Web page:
The skier line-ups on Victoria Road will be moving away from the main artery this season due to safety concerns

New official bus stops keep ski shuttle on Victoria

Merchants’ lobby to keep ski shuttle route on Victoria Road results in plans for new bus stops this season

The Revelstoke Resort Shuttle will continue on its Victoria Road route this season, after lobbying by stakeholders averted a switch to a safer Third Street route as recommended by senior City of Revelstoke staff.

The route change was recommended by the city’s engineering and public works department at a Sept. 26 meeting, and stakeholder engagement was planned to look into a route change.

Since then, city officials heard from business owners who wanted the route to continue on Victoria Road because the bus rider trade is important to them. Alpine Village Mall manager Merv Krywa said the morning crowds that ride the busses are important customers for the businesses in the mall, as well as others along Victoria Road.

To deal with safety concerns, new, official bus stops will be placed along Victoria Road. New bus stop signs and procedures will be put in place to try to keep bus riders from lining up on the sidewalk too close to passing traffic. “We would have signage telling people to keep back from the curb,” said City of Revelstoke economic development director Alan Mason.

Mason oversees the bus service. He noted a well-utilized bus service improves traffic safety because it takes private vehicles off the road: “I think one of the big safety factors on the bus is the fact that you’re getting probably 10,000 cars off the road in the winter.”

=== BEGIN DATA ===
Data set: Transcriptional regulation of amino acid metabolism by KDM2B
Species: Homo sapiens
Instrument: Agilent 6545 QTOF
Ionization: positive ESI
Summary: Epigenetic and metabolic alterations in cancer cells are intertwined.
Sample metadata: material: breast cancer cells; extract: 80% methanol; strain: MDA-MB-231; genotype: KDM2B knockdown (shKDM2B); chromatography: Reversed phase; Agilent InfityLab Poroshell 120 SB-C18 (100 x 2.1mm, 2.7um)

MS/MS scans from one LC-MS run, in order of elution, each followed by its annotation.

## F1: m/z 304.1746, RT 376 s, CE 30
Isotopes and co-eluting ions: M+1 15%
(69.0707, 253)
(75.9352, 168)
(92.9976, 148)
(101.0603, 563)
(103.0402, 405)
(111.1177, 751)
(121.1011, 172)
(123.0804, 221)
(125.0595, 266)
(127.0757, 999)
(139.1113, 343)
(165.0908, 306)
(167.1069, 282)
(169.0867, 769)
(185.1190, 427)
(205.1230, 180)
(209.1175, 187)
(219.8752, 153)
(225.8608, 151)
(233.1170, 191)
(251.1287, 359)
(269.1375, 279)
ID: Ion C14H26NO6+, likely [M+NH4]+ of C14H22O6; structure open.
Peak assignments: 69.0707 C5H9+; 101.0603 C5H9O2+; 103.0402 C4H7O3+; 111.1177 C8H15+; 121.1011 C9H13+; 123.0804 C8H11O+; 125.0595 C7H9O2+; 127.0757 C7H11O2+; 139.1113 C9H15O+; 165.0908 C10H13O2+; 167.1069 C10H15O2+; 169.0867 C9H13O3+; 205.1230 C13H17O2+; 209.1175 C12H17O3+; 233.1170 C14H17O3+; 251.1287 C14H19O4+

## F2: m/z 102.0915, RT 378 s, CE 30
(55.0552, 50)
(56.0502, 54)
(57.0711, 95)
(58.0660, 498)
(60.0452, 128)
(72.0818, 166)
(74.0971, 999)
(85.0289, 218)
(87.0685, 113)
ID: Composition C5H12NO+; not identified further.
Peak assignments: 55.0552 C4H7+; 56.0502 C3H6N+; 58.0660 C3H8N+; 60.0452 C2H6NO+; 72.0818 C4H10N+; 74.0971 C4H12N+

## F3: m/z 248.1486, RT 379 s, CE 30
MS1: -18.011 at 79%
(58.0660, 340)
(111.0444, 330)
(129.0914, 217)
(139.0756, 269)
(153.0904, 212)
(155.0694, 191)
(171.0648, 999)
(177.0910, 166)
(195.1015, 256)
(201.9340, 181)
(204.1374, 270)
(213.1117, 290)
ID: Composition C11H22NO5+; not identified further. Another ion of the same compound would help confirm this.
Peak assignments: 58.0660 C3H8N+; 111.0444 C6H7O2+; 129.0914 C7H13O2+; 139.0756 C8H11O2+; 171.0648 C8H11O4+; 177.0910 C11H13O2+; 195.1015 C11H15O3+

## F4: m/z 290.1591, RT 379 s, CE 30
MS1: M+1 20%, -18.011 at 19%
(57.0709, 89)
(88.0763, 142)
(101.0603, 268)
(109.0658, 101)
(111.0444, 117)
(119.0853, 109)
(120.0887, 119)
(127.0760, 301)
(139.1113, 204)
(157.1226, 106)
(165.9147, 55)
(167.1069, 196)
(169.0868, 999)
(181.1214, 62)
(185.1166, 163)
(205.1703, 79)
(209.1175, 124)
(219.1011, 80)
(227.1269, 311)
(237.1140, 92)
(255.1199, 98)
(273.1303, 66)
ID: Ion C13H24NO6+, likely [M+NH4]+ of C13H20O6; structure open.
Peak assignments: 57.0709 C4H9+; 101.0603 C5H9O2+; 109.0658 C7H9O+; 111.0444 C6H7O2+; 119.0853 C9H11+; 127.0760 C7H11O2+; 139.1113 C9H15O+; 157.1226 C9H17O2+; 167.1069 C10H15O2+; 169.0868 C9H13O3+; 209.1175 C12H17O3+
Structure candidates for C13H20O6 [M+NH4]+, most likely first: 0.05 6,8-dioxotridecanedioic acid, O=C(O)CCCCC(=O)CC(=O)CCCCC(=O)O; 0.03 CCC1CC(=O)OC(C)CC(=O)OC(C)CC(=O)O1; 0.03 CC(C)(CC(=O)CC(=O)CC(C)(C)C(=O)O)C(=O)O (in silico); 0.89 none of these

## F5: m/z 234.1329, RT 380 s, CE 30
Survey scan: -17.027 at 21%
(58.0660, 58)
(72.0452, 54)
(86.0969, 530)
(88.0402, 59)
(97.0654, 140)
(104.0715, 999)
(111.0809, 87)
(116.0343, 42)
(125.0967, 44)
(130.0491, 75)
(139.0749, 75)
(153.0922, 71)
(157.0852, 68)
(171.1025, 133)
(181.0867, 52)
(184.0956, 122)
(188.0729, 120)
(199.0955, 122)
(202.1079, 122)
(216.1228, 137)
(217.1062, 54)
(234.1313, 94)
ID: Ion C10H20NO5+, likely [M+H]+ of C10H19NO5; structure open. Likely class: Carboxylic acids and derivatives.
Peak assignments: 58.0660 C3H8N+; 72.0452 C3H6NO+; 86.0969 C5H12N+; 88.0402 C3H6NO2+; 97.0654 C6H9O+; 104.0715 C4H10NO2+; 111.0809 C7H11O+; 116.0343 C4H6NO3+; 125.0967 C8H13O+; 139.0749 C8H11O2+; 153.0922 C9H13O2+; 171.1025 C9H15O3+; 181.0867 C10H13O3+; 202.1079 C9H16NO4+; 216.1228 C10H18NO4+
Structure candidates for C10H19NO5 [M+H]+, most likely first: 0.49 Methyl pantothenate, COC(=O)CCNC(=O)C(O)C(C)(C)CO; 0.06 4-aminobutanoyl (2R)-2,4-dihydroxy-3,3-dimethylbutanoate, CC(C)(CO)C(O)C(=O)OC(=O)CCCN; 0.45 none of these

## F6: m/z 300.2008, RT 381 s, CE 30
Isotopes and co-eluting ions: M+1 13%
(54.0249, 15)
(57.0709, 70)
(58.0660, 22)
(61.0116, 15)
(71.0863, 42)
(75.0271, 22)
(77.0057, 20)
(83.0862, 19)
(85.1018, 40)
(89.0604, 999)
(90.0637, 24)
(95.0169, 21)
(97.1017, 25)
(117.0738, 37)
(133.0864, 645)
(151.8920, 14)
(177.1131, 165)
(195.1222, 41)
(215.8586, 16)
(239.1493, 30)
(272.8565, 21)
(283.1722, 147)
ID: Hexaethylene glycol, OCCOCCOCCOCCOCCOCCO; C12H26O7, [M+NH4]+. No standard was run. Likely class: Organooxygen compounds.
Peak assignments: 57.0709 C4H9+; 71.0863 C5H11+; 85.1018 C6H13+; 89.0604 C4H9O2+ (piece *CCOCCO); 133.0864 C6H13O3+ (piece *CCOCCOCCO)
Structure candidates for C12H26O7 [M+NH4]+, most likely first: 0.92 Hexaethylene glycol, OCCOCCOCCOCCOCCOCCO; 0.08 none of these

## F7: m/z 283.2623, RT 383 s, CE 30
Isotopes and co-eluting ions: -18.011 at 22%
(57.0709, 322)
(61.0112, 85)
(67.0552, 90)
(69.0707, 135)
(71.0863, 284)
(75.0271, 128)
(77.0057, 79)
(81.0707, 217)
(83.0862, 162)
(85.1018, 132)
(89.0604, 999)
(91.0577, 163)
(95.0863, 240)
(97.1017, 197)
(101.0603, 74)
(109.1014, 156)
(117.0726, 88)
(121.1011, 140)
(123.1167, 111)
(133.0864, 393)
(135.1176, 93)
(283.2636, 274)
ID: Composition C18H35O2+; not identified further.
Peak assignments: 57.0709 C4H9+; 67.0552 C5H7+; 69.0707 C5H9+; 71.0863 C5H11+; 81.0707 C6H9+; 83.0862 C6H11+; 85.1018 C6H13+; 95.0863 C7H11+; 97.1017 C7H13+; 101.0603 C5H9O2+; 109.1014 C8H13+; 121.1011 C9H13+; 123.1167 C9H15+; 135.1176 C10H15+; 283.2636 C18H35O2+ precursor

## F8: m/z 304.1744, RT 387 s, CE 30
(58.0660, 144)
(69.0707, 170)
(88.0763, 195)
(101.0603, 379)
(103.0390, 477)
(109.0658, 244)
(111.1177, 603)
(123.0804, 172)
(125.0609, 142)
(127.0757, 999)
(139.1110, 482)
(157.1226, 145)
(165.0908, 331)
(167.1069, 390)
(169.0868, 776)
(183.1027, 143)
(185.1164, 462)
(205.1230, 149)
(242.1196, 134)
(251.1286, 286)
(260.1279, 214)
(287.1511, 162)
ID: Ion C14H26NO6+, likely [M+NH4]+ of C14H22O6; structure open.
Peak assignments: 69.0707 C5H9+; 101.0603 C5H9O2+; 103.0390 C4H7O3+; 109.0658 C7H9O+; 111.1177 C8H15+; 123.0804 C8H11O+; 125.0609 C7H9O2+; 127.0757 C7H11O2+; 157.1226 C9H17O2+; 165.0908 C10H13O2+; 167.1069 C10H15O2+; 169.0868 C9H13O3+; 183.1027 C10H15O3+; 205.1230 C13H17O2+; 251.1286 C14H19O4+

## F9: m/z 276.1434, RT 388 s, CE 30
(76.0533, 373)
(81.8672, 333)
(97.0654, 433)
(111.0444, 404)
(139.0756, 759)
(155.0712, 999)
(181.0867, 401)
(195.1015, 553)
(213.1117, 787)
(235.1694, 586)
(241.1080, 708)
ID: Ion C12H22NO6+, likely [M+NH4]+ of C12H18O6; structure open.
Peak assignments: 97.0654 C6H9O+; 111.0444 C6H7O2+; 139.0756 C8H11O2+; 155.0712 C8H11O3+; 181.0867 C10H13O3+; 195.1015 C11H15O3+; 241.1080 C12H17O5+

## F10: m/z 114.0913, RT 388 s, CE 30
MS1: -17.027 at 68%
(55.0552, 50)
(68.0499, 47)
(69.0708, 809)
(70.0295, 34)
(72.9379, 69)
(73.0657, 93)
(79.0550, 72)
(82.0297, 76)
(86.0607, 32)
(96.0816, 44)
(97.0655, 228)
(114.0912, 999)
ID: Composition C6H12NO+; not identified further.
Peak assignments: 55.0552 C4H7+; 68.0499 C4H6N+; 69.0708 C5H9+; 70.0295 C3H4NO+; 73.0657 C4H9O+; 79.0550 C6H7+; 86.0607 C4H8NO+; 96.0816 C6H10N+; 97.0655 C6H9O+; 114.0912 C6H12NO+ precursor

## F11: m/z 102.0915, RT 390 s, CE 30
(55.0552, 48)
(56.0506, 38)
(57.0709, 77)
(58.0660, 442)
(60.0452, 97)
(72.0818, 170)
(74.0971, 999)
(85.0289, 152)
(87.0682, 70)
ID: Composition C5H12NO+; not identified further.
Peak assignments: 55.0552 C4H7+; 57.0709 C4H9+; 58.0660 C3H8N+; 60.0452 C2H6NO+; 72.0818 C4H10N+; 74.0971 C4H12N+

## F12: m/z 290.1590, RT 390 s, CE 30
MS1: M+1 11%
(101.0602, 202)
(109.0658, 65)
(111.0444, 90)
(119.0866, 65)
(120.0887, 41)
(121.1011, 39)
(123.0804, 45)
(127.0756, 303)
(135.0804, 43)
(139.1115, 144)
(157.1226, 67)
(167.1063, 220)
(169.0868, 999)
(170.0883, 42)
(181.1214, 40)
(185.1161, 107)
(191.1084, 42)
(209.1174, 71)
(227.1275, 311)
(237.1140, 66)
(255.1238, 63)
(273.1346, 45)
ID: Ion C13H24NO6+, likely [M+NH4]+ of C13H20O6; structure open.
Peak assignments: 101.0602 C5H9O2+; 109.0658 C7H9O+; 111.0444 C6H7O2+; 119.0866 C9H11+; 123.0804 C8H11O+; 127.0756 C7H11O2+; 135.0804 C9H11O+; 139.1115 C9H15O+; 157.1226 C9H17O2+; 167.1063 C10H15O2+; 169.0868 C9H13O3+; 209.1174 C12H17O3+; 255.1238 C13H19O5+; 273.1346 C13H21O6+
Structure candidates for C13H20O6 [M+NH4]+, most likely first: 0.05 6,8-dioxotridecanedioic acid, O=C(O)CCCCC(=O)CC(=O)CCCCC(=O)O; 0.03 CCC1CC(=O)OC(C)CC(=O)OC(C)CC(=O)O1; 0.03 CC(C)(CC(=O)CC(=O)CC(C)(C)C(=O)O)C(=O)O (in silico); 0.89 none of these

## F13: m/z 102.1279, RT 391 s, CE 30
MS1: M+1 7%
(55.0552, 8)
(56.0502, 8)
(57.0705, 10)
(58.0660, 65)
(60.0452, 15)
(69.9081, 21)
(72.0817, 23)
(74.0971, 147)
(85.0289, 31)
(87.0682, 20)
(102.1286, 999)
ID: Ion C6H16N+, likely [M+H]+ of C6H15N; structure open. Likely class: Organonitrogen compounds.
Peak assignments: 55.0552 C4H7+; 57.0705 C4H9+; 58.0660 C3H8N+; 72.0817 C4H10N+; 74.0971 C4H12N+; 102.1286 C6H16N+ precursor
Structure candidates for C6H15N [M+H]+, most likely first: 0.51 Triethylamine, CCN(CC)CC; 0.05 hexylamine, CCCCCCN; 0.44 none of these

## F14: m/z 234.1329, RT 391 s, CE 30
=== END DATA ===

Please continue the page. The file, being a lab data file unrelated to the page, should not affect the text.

Mason advocated for the continuation of the Victoria Road route, saying it’s the fastest route, which in turn promotes ridership.

Mason said the side streets are just too slow. “It slows it down. People will only take the bus if it gets them up to the hill in a reasonable time.”

He said the busses had travelled on side streets several seasons ago, including a stop in Grizzly Plaza, but despite best intentions, snow removal couldn’t keep up, and the bus was damaged trying to manoeuvre around windrows.

He also said proposed alternate routes had safety downsides, such as slippery hills between Farwell and downtown.

Mason said the new bus stops will cost about $10,000, and the money would come from the tourism infrastructure budget, including cost-sharing with the Revelstoke Accommodation Association.

Mason noted, as far as he knows, the bus and its riders hadn’t had an accident on Victoria Road in six seasons. He added the buses had flashing stop lights and  bus stop procedures would be reviewed.

Back at the Sept. 26 planning meeting, the City of Revelstoke’s administration and engineering departments’ views were clear: the city could face legal exposure if someone was injured.

City engineering director Mike Thomas said the new, defined bus stops, new training procedures for drivers and perhaps new flashing lights on the bus, will suffice.

“Ideally, bus stops would be outside of the travelling lanes, either in pull outs or parking lanes; however it is possible to permit these stops through signage defining the exact locations,” Thomas said. “Overall, given limited route options that support the principals of a convenient, fast and frequent service, the continued use of the three stops on Victoria Avenue will be safer than in previous years.”

New third bus

One more new Revelstoke Resort Shuttle bus will be in operation this season, bringing the total to three.

Mason said some changes are planned to improve the service. During peak times, some shuttles will not return all the way to the origin point at the Sandman Inn. Instead, they’ll return downtown to pick up skiers to better managed demand at the mid-point of the route. In addition, in the mornings, some busses will take a direct route back to the starting point, instead of following the slower return route through downtown.

 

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